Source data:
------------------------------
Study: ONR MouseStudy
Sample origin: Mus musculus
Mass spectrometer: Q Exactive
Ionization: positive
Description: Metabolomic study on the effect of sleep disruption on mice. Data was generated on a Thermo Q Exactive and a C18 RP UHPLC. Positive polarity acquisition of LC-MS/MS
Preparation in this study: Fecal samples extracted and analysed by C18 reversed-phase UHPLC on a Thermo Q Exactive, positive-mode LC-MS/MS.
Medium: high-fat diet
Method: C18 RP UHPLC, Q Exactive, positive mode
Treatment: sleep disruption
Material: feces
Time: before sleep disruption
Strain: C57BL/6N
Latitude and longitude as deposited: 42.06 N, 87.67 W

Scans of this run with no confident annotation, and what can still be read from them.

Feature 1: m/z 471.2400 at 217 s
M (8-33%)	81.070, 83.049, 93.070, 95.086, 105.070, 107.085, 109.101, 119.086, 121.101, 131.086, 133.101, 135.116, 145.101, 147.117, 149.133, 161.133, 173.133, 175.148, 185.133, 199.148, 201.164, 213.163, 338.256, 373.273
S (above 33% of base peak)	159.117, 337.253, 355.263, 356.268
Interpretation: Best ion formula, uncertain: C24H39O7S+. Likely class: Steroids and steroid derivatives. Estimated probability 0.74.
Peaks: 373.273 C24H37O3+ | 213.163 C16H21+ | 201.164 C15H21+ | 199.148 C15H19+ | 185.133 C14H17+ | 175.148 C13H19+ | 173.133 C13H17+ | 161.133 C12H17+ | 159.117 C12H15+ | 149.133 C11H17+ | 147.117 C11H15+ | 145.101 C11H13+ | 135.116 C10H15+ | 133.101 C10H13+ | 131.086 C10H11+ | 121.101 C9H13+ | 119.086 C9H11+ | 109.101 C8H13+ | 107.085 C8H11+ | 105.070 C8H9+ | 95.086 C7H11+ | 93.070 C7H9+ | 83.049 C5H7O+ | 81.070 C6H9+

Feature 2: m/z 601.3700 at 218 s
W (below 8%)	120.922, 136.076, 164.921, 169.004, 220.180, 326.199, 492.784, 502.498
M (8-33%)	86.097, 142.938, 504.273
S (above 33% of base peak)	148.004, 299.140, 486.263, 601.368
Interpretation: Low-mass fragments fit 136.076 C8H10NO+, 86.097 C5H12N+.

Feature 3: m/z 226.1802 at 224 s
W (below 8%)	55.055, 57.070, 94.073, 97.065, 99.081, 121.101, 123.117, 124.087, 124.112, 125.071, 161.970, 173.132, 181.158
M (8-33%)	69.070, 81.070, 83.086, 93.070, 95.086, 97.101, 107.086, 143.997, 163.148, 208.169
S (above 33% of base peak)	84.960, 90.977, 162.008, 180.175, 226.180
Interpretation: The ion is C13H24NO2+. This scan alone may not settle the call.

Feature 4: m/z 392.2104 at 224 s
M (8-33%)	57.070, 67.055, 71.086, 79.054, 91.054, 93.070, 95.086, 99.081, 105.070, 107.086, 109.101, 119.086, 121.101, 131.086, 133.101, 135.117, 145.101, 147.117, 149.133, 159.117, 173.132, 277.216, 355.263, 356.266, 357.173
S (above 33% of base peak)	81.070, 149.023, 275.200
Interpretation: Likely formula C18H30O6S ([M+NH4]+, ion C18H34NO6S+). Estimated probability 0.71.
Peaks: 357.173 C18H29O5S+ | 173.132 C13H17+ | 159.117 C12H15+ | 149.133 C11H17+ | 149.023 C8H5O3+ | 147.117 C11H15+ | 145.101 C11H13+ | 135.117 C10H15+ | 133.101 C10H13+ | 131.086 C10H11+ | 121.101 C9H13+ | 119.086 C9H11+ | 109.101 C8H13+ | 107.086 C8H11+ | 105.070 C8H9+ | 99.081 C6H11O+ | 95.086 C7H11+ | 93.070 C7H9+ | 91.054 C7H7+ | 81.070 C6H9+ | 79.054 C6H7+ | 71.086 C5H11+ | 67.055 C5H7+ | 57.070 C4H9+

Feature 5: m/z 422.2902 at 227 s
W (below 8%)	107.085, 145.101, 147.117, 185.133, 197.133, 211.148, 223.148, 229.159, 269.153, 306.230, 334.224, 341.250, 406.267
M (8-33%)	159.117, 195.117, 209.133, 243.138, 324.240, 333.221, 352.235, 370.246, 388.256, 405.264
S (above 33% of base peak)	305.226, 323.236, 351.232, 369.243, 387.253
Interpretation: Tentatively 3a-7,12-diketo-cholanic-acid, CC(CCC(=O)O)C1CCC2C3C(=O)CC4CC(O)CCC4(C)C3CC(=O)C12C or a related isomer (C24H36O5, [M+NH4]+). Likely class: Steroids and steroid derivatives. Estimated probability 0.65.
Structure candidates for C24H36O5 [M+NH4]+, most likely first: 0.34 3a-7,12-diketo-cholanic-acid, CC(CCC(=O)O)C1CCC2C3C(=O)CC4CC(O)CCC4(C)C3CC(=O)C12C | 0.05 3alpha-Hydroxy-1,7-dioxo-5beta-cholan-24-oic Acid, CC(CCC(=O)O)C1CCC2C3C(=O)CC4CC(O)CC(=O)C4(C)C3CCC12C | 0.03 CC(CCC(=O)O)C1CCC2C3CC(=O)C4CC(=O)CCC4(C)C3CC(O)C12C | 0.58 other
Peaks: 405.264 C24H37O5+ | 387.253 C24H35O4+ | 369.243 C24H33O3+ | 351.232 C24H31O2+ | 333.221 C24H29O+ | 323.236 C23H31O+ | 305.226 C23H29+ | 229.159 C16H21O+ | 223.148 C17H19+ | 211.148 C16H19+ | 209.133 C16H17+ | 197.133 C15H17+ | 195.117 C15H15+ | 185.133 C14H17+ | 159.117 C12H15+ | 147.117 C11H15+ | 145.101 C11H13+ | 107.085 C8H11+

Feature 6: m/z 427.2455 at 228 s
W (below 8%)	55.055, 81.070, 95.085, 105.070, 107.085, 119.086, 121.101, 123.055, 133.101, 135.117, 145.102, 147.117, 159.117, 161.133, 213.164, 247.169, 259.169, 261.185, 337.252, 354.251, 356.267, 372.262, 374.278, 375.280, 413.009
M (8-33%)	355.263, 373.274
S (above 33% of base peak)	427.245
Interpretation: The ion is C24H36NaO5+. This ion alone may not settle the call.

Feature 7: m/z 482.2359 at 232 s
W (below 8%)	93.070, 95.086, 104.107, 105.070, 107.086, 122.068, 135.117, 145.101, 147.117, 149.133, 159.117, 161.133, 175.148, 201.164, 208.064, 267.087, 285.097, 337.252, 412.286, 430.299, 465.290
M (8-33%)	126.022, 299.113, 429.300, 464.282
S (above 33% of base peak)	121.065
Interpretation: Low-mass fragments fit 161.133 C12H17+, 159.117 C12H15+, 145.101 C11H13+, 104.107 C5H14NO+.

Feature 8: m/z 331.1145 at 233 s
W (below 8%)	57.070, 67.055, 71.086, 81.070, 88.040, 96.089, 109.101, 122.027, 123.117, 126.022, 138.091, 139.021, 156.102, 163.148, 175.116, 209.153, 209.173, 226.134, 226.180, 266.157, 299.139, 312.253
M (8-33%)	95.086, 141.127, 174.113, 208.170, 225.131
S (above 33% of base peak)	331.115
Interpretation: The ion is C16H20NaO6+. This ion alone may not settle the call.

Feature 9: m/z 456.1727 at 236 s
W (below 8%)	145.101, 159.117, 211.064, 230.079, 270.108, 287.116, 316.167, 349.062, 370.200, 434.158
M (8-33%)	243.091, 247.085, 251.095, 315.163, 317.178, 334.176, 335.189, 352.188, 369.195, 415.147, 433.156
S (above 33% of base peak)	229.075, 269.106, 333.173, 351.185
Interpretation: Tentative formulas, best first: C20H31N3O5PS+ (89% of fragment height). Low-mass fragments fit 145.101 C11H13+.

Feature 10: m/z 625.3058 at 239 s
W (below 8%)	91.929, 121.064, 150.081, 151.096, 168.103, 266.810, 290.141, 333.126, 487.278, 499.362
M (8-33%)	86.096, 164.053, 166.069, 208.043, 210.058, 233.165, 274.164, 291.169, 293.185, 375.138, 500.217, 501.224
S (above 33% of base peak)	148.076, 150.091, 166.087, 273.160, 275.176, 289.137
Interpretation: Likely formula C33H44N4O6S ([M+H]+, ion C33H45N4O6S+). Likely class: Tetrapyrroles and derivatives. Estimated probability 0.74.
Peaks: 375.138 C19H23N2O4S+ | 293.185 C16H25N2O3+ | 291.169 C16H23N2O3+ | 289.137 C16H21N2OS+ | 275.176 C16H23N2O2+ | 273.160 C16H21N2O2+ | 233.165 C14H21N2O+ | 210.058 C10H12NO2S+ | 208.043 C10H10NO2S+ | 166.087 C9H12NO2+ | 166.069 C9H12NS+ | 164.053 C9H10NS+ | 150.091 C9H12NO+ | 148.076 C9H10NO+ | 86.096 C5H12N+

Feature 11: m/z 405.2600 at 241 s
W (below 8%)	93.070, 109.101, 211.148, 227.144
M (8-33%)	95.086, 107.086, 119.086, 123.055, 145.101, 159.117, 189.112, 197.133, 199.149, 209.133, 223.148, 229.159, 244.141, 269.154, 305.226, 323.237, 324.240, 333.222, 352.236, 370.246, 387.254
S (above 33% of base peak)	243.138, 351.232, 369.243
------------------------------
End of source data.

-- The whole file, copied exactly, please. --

Study: ONR MouseStudy
Sample origin: Mus musculus
Mass spectrometer: Q Exactive
Ionization: positive
Description: Metabolomic study on the effect of sleep disruption on mice. Data was generated on a Thermo Q Exactive and a C18 RP UHPLC. Positive polarity acquisition of LC-MS/MS
Preparation in this study: Fecal samples extracted and analysed by C18 reversed-phase UHPLC on a Thermo Q Exactive, positive-mode LC-MS/MS.
Medium: high-fat diet
Method: C18 RP UHPLC, Q Exactive, positive mode
Treatment: sleep disruption
Material: feces
Time: before sleep disruption
Strain: C57BL/6N
Latitude and longitude as deposited: 42.06 N, 87.67 W

Scans of this run with no confident annotation, and what can still be read from them.

Feature 1: m/z 471.2400 at 217 s
M (8-33%)	81.070, 83.049, 93.070, 95.086, 105.070, 107.085, 109.101, 119.086, 121.101, 131.086, 133.101, 135.116, 145.101, 147.117, 149.133, 161.133, 173.133, 175.148, 185.133, 199.148, 201.164, 213.163, 338.256, 373.273
S (above 33% of base peak)	159.117, 337.253, 355.263, 356.268
Interpretation: Best ion formula, uncertain: C24H39O7S+. Likely class: Steroids and steroid derivatives. Estimated probability 0.74.
Peaks: 373.273 C24H37O3+ | 213.163 C16H21+ | 201.164 C15H21+ | 199.148 C15H19+ | 185.133 C14H17+ | 175.148 C13H19+ | 173.133 C13H17+ | 161.133 C12H17+ | 159.117 C12H15+ | 149.133 C11H17+ | 147.117 C11H15+ | 145.101 C11H13+ | 135.116 C10H15+ | 133.101 C10H13+ | 131.086 C10H11+ | 121.101 C9H13+ | 119.086 C9H11+ | 109.101 C8H13+ | 107.085 C8H11+ | 105.070 C8H9+ | 95.086 C7H11+ | 93.070 C7H9+ | 83.049 C5H7O+ | 81.070 C6H9+

Feature 2: m/z 601.3700 at 218 s
W (below 8%)	120.922, 136.076, 164.921, 169.004, 220.180, 326.199, 492.784, 502.498
M (8-33%)	86.097, 142.938, 504.273
S (above 33% of base peak)	148.004, 299.140, 486.263, 601.368
Interpretation: Low-mass fragments fit 136.076 C8H10NO+, 86.097 C5H12N+.

Feature 3: m/z 226.1802 at 224 s
W (below 8%)	55.055, 57.070, 94.073, 97.065, 99.081, 121.101, 123.117, 124.087, 124.112, 125.071, 161.970, 173.132, 181.158
M (8-33%)	69.070, 81.070, 83.086, 93.070, 95.086, 97.101, 107.086, 143.997, 163.148, 208.169
S (above 33% of base peak)	84.960, 90.977, 162.008, 180.175, 226.180
Interpretation: The ion is C13H24NO2+. This scan alone may not settle the call.

Feature 4: m/z 392.2104 at 224 s
M (8-33%)	57.070, 67.055, 71.086, 79.054, 91.054, 93.070, 95.086, 99.081, 105.070, 107.086, 109.101, 119.086, 121.101, 131.086, 133.101, 135.117, 145.101, 147.117, 149.133, 159.117, 173.132, 277.216, 355.263, 356.266, 357.173
S (above 33% of base peak)	81.070, 149.023, 275.200
Interpretation: Likely formula C18H30O6S ([M+NH4]+, ion C18H34NO6S+). Estimated probability 0.71.
Peaks: 357.173 C18H29O5S+ | 173.132 C13H17+ | 159.117 C12H15+ | 149.133 C11H17+ | 149.023 C8H5O3+ | 147.117 C11H15+ | 145.101 C11H13+ | 135.117 C10H15+ | 133.101 C10H13+ | 131.086 C10H11+ | 121.101 C9H13+ | 119.086 C9H11+ | 109.101 C8H13+ | 107.086 C8H11+ | 105.070 C8H9+ | 99.081 C6H11O+ | 95.086 C7H11+ | 93.070 C7H9+ | 91.054 C7H7+ | 81.070 C6H9+ | 79.054 C6H7+ | 71.086 C5H11+ | 67.055 C5H7+ | 57.070 C4H9+

Feature 5: m/z 422.2902 at 227 s
W (below 8%)	107.085, 145.101, 147.117, 185.133, 197.133, 211.148, 223.148, 229.159, 269.153, 306.230, 334.224, 341.250, 406.267
M (8-33%)	159.117, 195.117, 209.133, 243.138, 324.240, 333.221, 352.235, 370.246, 388.256, 405.264
S (above 33% of base peak)	305.226, 323.236, 351.232, 369.243, 387.253
Interpretation: Tentatively 3a-7,12-diketo-cholanic-acid, CC(CCC(=O)O)C1CCC2C3C(=O)CC4CC(O)CCC4(C)C3CC(=O)C12C or a related isomer (C24H36O5, [M+NH4]+). Likely class: Steroids and steroid derivatives. Estimated probability 0.65.
Structure candidates for C24H36O5 [M+NH4]+, most likely first: 0.34 3a-7,12-diketo-cholanic-acid, CC(CCC(=O)O)C1CCC2C3C(=O)CC4CC(O)CCC4(C)C3CC(=O)C12C | 0.05 3alpha-Hydroxy-1,7-dioxo-5beta-cholan-24-oic Acid, CC(CCC(=O)O)C1CCC2C3C(=O)CC4CC(O)CC(=O)C4(C)C3CCC12C | 0.03 CC(CCC(=O)O)C1CCC2C3CC(=O)C4CC(=O)CCC4(C)C3CC(O)C12C | 0.58 other
Peaks: 405.264 C24H37O5+ | 387.253 C24H35O4+ | 369.243 C24H33O3+ | 351.232 C24H31O2+ | 333.221 C24H29O+ | 323.236 C23H31O+ | 305.226 C23H29+ | 229.159 C16H21O+ | 223.148 C17H19+ | 211.148 C16H19+ | 209.133 C16H17+ | 197.133 C15H17+ | 195.117 C15H15+ | 185.133 C14H17+ | 159.117 C12H15+ | 147.117 C11H15+ | 145.101 C11H13+ | 107.085 C8H11+

Feature 6: m/z 427.2455 at 228 s
W (below 8%)	55.055, 81.070, 95.085, 105.070, 107.085, 119.086, 121.101, 123.055, 133.101, 135.117, 145.102, 147.117, 159.117, 161.133, 213.164, 247.169, 259.169, 261.185, 337.252, 354.251, 356.267, 372.262, 374.278, 375.280, 413.009
M (8-33%)	355.263, 373.274
S (above 33% of base peak)	427.245
Interpretation: The ion is C24H36NaO5+. This ion alone may not settle the call.

Feature 7: m/z 482.2359 at 232 s
W (below 8%)	93.070, 95.086, 104.107, 105.070, 107.086, 122.068, 135.117, 145.101, 147.117, 149.133, 159.117, 161.133, 175.148, 201.164, 208.064, 267.087, 285.097, 337.252, 412.286, 430.299, 465.290
M (8-33%)	126.022, 299.113, 429.300, 464.282
S (above 33% of base peak)	121.065
Interpretation: Low-mass fragments fit 161.133 C12H17+, 159.117 C12H15+, 145.101 C11H13+, 104.107 C5H14NO+.

Feature 8: m/z 331.1145 at 233 s
W (below 8%)	57.070, 67.055, 71.086, 81.070, 88.040, 96.089, 109.101, 122.027, 123.117, 126.022, 138.091, 139.021, 156.102, 163.148, 175.116, 209.153, 209.173, 226.134, 226.180, 266.157, 299.139, 312.253
M (8-33%)	95.086, 141.127, 174.113, 208.170, 225.131
S (above 33% of base peak)	331.115
Interpretation: The ion is C16H20NaO6+. This ion alone may not settle the call.

Feature 9: m/z 456.1727 at 236 s
W (below 8%)	145.101, 159.117, 211.064, 230.079, 270.108, 287.116, 316.167, 349.062, 370.200, 434.158
M (8-33%)	243.091, 247.085, 251.095, 315.163, 317.178, 334.176, 335.189, 352.188, 369.195, 415.147, 433.156
S (above 33% of base peak)	229.075, 269.106, 333.173, 351.185
Interpretation: Tentative formulas, best first: C20H31N3O5PS+ (89% of fragment height). Low-mass fragments fit 145.101 C11H13+.

Feature 10: m/z 625.3058 at 239 s
W (below 8%)	91.929, 121.064, 150.081, 151.096, 168.103, 266.810, 290.141, 333.126, 487.278, 499.362
M (8-33%)	86.096, 164.053, 166.069, 208.043, 210.058, 233.165, 274.164, 291.169, 293.185, 375.138, 500.217, 501.224
S (above 33% of base peak)	148.076, 150.091, 166.087, 273.160, 275.176, 289.137
Interpretation: Likely formula C33H44N4O6S ([M+H]+, ion C33H45N4O6S+). Likely class: Tetrapyrroles and derivatives. Estimated probability 0.74.
Peaks: 375.138 C19H23N2O4S+ | 293.185 C16H25N2O3+ | 291.169 C16H23N2O3+ | 289.137 C16H21N2OS+ | 275.176 C16H23N2O2+ | 273.160 C16H21N2O2+ | 233.165 C14H21N2O+ | 210.058 C10H12NO2S+ | 208.043 C10H10NO2S+ | 166.087 C9H12NO2+ | 166.069 C9H12NS+ | 164.053 C9H10NS+ | 150.091 C9H12NO+ | 148.076 C9H10NO+ | 86.096 C5H12N+

Feature 11: m/z 405.2600 at 241 s
W (below 8%)	93.070, 109.101, 211.148, 227.144
M (8-33%)	95.086, 107.086, 119.086, 123.055, 145.101, 159.117, 189.112, 197.133, 199.149, 209.133, 223.148, 229.159, 244.141, 269.154, 305.226, 323.237, 324.240, 333.222, 352.236, 370.246, 387.254
S (above 33% of base peak)	243.138, 351.232, 369.243